Another Night in the Dark

Moonset would not be until nearly 11pm, otherwise the weather looked quite promising for a night on the mauna. The plan… A late arrival and setup at the substation site across the street from the Mauna Kea VIS

Arriving late would mean most of the evening crowd at the visitor station would be gone, taking their headlights with them, hopefully leaving a dark and quiet night to enjoy. This early summer season places the center of the Milky Way high overhead for much of the night for excellent observing possibilities.

Waiting for Moonset
Deep Violet set up under Mauna Kea skies waiting for moonset and full darkness
Sometimes things work out exactly as planned.

Meeting me on the mountain would be David Kriege, owner of Obsession Telescopes. This trip marked his first opportunity for Hawaiian observing and to take advantage of that he brought along a 22″ ultra-compact model. Along with David came Mike, he brought a camera in place of a telescope, not a bad choice with the Milky Way high overhead all night.

I enjoyed a close and personal look at the new Obsession 22″ ultra compact model telescope. The ‘scope is very nicely designed with some innovative features. Helping to lift the ‘scope out and into a small rental hatchback allowed a very direct feel for how easy it is to transport such a large aperture telescope. Setup was certainly quick and easy, taking no longer than my own 18″.

A little observing while waiting for moonset and the arrival of Dave with a second telescope

The views through the 22″ instrument were all one would expect with such a large aperture. I enjoyed several globular clusters, a few edge-on galaxies, and several very faint nebulae. The ultra compact design gives up nothing in performance. One day I am going to either have to buy or build an ultra-light design for myself when moving a heavy traditional dob becomes an issue.

Of course I spent a few minutes showing off Deep Violet, my own handmade 18″ dob. As much of Violet’s design was right out of David’s book it was fun to recount her construction with someone who has spent his life building telescopes professionally. I now have David Kriege’s signature beside John Dobson and David Levy on the secondary cage.

Looking at telescopes was all well and good, it was time to look at stars, with a dark sky overhead we spent the rest of the night doing just that.

Comet C/2015 Johnson – Easy to find in Bootes near zenith at the moment, big at 15′, with a tail off to the north, bright at 6.5 magnitude, a circular halo with a notable bright nucleus, a fan shaped tail about ½° long

NGC5139 – Simply spectacular! The cluster fills the eyepiece, well over ½° across, with a swarm of stars. gradually denser to the center with no sky visible between the stars, only innumerable fainter stars filling the void, an excellent object in the 18″, always worth a few minutes in the night to marvel at this wonder

One of the better features of the night was the lack of wind. Conditions ranged from calm to a slight down slope breeze. The result was a very comfortable night for observing.

The seeing was pretty bad at first, not because of the atmosphere above the mauna, rather from my very warm primary mirror. Coming from an 80+ degree day in Waikoloa the mirror was creating convection currents as it cooled. The stars looked like fuzzballs rather than pinpoints. After a couple hours this subsided as the mirror cooled, the resulting images were quite nice!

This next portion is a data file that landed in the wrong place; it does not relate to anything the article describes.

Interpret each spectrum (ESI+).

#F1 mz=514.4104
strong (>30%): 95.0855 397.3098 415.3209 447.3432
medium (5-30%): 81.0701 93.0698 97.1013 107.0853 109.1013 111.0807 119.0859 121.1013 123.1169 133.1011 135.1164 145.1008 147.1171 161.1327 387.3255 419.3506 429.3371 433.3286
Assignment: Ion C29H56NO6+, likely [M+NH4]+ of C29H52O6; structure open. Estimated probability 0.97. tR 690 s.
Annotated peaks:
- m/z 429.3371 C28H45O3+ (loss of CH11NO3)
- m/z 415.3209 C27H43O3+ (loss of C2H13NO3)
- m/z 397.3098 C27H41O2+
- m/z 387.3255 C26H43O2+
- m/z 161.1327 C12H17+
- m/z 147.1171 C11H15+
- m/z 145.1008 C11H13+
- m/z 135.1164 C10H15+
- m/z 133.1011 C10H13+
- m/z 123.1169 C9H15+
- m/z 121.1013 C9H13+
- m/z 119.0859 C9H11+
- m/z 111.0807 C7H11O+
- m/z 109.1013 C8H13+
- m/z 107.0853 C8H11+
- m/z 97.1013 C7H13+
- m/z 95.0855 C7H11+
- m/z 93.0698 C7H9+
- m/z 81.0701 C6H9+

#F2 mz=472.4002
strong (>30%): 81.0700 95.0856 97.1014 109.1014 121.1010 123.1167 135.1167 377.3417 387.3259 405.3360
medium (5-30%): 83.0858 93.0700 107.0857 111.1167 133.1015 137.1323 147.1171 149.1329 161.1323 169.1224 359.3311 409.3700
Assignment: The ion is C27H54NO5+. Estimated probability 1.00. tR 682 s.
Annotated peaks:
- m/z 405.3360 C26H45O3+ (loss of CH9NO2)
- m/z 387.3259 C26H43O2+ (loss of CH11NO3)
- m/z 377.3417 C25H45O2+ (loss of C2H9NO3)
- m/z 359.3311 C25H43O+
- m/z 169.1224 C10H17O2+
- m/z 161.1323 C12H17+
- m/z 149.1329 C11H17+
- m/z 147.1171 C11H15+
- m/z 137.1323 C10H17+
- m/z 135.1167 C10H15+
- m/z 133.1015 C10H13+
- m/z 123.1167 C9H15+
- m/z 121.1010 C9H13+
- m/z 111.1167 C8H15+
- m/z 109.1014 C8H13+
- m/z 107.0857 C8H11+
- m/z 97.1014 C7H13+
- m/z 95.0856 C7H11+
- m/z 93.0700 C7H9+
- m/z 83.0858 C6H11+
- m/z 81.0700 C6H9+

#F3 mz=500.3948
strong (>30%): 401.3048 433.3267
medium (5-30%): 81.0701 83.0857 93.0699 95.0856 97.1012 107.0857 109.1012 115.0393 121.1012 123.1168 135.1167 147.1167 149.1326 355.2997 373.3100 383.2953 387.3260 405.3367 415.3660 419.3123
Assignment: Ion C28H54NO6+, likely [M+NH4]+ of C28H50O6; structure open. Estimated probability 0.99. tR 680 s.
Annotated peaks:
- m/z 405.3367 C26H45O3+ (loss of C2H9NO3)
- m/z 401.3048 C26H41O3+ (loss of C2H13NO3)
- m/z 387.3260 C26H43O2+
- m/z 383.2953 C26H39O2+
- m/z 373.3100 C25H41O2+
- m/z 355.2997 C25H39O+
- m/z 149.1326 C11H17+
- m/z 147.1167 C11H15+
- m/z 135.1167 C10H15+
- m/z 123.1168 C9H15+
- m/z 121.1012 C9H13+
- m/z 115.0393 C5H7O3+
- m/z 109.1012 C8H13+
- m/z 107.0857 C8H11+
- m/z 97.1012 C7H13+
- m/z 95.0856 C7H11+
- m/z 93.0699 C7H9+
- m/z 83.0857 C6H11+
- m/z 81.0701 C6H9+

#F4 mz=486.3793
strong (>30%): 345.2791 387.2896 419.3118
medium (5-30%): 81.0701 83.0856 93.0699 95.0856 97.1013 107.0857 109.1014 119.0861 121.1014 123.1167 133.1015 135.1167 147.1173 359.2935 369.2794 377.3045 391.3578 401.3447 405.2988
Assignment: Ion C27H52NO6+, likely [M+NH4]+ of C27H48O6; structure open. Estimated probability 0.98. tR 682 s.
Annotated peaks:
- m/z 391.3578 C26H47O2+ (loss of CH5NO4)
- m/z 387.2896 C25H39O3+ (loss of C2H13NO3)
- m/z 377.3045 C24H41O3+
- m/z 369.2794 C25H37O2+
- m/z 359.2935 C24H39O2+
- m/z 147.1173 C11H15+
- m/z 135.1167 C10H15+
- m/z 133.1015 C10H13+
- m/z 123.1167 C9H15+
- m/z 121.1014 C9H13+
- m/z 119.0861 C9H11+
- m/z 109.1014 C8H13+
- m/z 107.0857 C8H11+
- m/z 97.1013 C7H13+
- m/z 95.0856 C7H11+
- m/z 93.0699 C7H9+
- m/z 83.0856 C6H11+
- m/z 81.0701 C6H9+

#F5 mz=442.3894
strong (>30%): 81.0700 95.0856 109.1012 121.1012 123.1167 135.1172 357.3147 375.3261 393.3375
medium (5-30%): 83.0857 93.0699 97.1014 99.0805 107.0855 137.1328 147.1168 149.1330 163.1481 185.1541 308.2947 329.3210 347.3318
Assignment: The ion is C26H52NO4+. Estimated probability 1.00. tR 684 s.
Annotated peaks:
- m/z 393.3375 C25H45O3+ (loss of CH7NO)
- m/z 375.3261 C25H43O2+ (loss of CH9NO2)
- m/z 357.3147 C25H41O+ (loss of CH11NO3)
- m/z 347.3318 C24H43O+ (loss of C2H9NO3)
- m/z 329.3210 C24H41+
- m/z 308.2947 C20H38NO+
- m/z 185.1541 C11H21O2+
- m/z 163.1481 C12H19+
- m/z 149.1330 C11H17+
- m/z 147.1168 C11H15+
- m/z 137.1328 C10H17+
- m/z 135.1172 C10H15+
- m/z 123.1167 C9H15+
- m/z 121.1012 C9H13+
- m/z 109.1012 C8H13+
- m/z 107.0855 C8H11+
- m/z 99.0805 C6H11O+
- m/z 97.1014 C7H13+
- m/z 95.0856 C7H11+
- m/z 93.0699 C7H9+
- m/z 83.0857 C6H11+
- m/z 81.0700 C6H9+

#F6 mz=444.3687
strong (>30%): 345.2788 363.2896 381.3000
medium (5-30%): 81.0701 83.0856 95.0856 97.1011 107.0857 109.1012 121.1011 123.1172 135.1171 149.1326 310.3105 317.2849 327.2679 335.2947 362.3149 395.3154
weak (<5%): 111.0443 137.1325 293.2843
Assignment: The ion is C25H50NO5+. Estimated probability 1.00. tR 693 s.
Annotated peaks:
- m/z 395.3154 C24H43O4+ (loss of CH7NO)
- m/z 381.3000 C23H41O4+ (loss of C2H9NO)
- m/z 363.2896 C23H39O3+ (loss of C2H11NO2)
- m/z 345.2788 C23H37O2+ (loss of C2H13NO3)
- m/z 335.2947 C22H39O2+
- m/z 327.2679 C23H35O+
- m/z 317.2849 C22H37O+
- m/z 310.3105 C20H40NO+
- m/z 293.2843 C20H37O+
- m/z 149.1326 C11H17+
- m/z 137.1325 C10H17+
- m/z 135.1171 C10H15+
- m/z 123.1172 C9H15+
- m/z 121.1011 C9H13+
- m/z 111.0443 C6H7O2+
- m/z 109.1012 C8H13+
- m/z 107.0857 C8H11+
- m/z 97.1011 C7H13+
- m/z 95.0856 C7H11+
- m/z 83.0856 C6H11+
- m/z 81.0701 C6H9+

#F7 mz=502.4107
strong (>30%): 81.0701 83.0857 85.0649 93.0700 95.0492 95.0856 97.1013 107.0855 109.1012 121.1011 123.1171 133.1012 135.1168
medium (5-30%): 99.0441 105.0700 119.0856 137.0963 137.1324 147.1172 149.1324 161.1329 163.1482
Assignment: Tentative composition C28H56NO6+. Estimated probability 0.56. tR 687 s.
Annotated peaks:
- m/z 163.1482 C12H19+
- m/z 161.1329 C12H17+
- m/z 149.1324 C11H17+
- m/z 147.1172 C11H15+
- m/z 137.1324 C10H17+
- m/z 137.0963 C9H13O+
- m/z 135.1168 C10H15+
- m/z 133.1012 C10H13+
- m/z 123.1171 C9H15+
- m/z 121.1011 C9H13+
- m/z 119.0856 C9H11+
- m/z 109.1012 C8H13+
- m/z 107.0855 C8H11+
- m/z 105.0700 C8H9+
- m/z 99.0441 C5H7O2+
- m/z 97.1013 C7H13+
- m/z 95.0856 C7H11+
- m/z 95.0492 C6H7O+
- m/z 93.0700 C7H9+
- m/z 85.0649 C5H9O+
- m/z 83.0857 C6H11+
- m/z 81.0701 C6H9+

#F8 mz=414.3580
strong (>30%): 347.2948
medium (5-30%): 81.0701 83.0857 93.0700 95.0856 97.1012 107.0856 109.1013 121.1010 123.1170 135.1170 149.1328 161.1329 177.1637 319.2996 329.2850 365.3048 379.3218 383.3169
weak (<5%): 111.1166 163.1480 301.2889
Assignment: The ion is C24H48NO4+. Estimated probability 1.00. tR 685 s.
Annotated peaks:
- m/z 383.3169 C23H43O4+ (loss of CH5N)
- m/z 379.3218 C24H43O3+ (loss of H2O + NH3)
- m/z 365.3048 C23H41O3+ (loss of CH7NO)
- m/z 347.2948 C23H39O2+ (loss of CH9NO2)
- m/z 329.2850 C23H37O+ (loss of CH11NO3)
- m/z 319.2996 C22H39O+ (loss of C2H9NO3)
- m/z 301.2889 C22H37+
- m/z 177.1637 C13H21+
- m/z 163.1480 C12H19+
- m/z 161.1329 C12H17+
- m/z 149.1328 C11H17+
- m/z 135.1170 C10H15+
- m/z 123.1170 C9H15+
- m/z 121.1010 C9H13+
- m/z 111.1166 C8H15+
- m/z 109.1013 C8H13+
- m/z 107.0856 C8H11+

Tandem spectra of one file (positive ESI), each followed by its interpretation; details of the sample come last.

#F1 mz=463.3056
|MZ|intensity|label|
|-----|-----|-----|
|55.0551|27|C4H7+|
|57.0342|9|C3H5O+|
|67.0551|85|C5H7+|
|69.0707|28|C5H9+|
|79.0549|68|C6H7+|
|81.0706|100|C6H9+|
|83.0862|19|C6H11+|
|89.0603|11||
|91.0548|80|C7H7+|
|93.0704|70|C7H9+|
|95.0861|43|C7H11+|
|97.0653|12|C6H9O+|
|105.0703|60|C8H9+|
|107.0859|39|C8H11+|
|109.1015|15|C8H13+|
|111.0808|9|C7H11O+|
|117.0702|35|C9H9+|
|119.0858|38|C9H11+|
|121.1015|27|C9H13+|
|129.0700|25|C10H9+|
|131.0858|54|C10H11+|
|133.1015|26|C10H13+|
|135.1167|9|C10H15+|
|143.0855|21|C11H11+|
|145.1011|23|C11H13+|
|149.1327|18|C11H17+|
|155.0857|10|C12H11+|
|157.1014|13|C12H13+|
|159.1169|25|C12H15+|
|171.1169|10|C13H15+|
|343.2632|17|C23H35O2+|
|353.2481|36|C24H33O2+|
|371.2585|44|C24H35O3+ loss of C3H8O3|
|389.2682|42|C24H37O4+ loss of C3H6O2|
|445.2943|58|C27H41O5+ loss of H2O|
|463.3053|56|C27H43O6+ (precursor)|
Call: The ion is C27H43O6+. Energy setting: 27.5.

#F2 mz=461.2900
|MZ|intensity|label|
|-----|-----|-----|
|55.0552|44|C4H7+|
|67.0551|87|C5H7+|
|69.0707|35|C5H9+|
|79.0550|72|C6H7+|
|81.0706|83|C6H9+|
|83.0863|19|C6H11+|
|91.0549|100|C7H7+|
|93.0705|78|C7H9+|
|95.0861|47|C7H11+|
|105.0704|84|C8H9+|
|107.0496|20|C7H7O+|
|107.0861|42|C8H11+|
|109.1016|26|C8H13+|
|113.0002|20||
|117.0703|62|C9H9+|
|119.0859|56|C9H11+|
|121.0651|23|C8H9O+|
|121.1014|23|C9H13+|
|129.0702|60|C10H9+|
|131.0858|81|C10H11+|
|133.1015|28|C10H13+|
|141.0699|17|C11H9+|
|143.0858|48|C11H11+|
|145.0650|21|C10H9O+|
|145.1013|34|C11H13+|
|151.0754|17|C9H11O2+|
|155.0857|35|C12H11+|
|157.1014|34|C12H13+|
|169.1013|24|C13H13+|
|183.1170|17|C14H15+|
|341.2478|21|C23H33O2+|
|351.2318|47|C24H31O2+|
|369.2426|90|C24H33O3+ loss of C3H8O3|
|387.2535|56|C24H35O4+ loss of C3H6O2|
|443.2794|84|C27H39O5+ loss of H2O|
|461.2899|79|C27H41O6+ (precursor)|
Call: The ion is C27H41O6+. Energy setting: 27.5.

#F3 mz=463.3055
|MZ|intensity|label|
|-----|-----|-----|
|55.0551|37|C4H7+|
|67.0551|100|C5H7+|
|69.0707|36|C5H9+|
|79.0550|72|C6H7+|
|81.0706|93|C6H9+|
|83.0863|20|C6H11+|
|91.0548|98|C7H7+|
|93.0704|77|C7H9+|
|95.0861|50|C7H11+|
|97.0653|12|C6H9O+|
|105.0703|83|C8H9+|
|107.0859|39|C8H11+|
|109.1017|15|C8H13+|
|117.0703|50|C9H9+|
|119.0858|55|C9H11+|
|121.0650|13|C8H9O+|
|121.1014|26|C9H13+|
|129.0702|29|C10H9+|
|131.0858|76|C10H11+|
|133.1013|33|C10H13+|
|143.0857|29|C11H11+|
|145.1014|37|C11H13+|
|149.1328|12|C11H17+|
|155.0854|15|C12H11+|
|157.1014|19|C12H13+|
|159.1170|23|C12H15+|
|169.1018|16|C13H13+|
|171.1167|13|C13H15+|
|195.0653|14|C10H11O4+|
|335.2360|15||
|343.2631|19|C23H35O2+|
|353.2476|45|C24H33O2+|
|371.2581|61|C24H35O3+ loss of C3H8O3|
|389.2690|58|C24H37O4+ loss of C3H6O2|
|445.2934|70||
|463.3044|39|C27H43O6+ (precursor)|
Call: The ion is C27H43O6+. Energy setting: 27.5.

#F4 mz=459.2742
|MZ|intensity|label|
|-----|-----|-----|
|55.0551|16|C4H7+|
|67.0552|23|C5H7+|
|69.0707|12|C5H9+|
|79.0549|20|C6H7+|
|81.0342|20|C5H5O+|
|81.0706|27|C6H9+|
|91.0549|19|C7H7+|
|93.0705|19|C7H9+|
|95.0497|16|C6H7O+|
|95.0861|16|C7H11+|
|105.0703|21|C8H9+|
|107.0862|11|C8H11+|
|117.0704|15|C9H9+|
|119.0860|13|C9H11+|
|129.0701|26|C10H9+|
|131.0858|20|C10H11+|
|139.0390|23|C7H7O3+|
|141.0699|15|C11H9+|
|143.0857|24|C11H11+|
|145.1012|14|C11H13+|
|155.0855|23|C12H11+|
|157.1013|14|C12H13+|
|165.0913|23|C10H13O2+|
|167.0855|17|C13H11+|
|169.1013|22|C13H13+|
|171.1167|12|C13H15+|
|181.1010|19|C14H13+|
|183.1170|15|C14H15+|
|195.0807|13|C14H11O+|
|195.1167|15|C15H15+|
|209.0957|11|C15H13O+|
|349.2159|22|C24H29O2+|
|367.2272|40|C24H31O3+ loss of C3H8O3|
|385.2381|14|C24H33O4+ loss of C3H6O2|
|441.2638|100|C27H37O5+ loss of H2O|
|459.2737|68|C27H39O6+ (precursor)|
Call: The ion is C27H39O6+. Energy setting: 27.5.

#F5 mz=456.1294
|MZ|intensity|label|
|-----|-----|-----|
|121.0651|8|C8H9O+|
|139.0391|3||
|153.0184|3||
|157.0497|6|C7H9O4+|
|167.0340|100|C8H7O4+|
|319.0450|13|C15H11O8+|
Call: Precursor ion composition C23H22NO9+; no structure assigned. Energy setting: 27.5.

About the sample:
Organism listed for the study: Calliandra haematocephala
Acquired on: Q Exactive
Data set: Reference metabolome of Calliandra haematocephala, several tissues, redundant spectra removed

NGC6268 – An odd triangular cluster, quite detached from the surrounding starfield, quite distinct, fully resolved, a couple dozen 10-12 magnitude stars in a 10′ area, across the center of the cluster is a denser band running east-west

NGC6284 – Smaller globular in a rich starfield, the cluster itself is quite rich with a well concentrated core, fully resolved

NGC6307 – Nice object, oblong 2’x1′ with a star just visible off the long end giving the obvious nickname ‘exclamation point nebulae’, bright, small, stellar nucleus bright and conspicuous

Imminent Dawn
Venus and the zodiacal light have crept over the horizon… Dawn is imminent! Soon I will have to put the telescope away.
As we jumped from target to target we also wandered between the two telescopes to share the views. While a 22″ offers half as much light gathering power the view in my 18″ still offered a good comparison on all but the faintest objects. No need to upgrade my telescope anytime soon.

Eventually the appearance of Venus and the zodiacal light heralded the arrival of dawn. As the Milky Way faded we observed our last targets for the night. For me an old favorite, M17, the Swan nebula.

NGC6618/M17/Swan Nebula – A beautiful object, rich nebulosity fills the entire ½° field, the central region is quite bright, distinct from the surrounding region of fainter nebulosity, about 15’x7′ longer in the east-west direction, this central core very much resembles a swimming swan seen in profile thus the common name, addition of an O-III or nebula band filter reveals exceptional mottling in this central region, also enhancing the surrounding field of fainter nebulae, 12mm Nagler4 @ 175x

Just another dark night on the mauna. Many times in the night David remarked on just how much better observing conditions were than he usually endures back home in Wisconsin. His comments reminded me of just how fortunate I am to live and observe on Mauna Kea. Truly dark skies, good seeing, the mauna offers everything an astronomer can hope for. We are more than a little spoiled here.

Author: Andrew

An electrical engineer, amateur astronomer, and diver, living and working on the island of Hawaiʻi.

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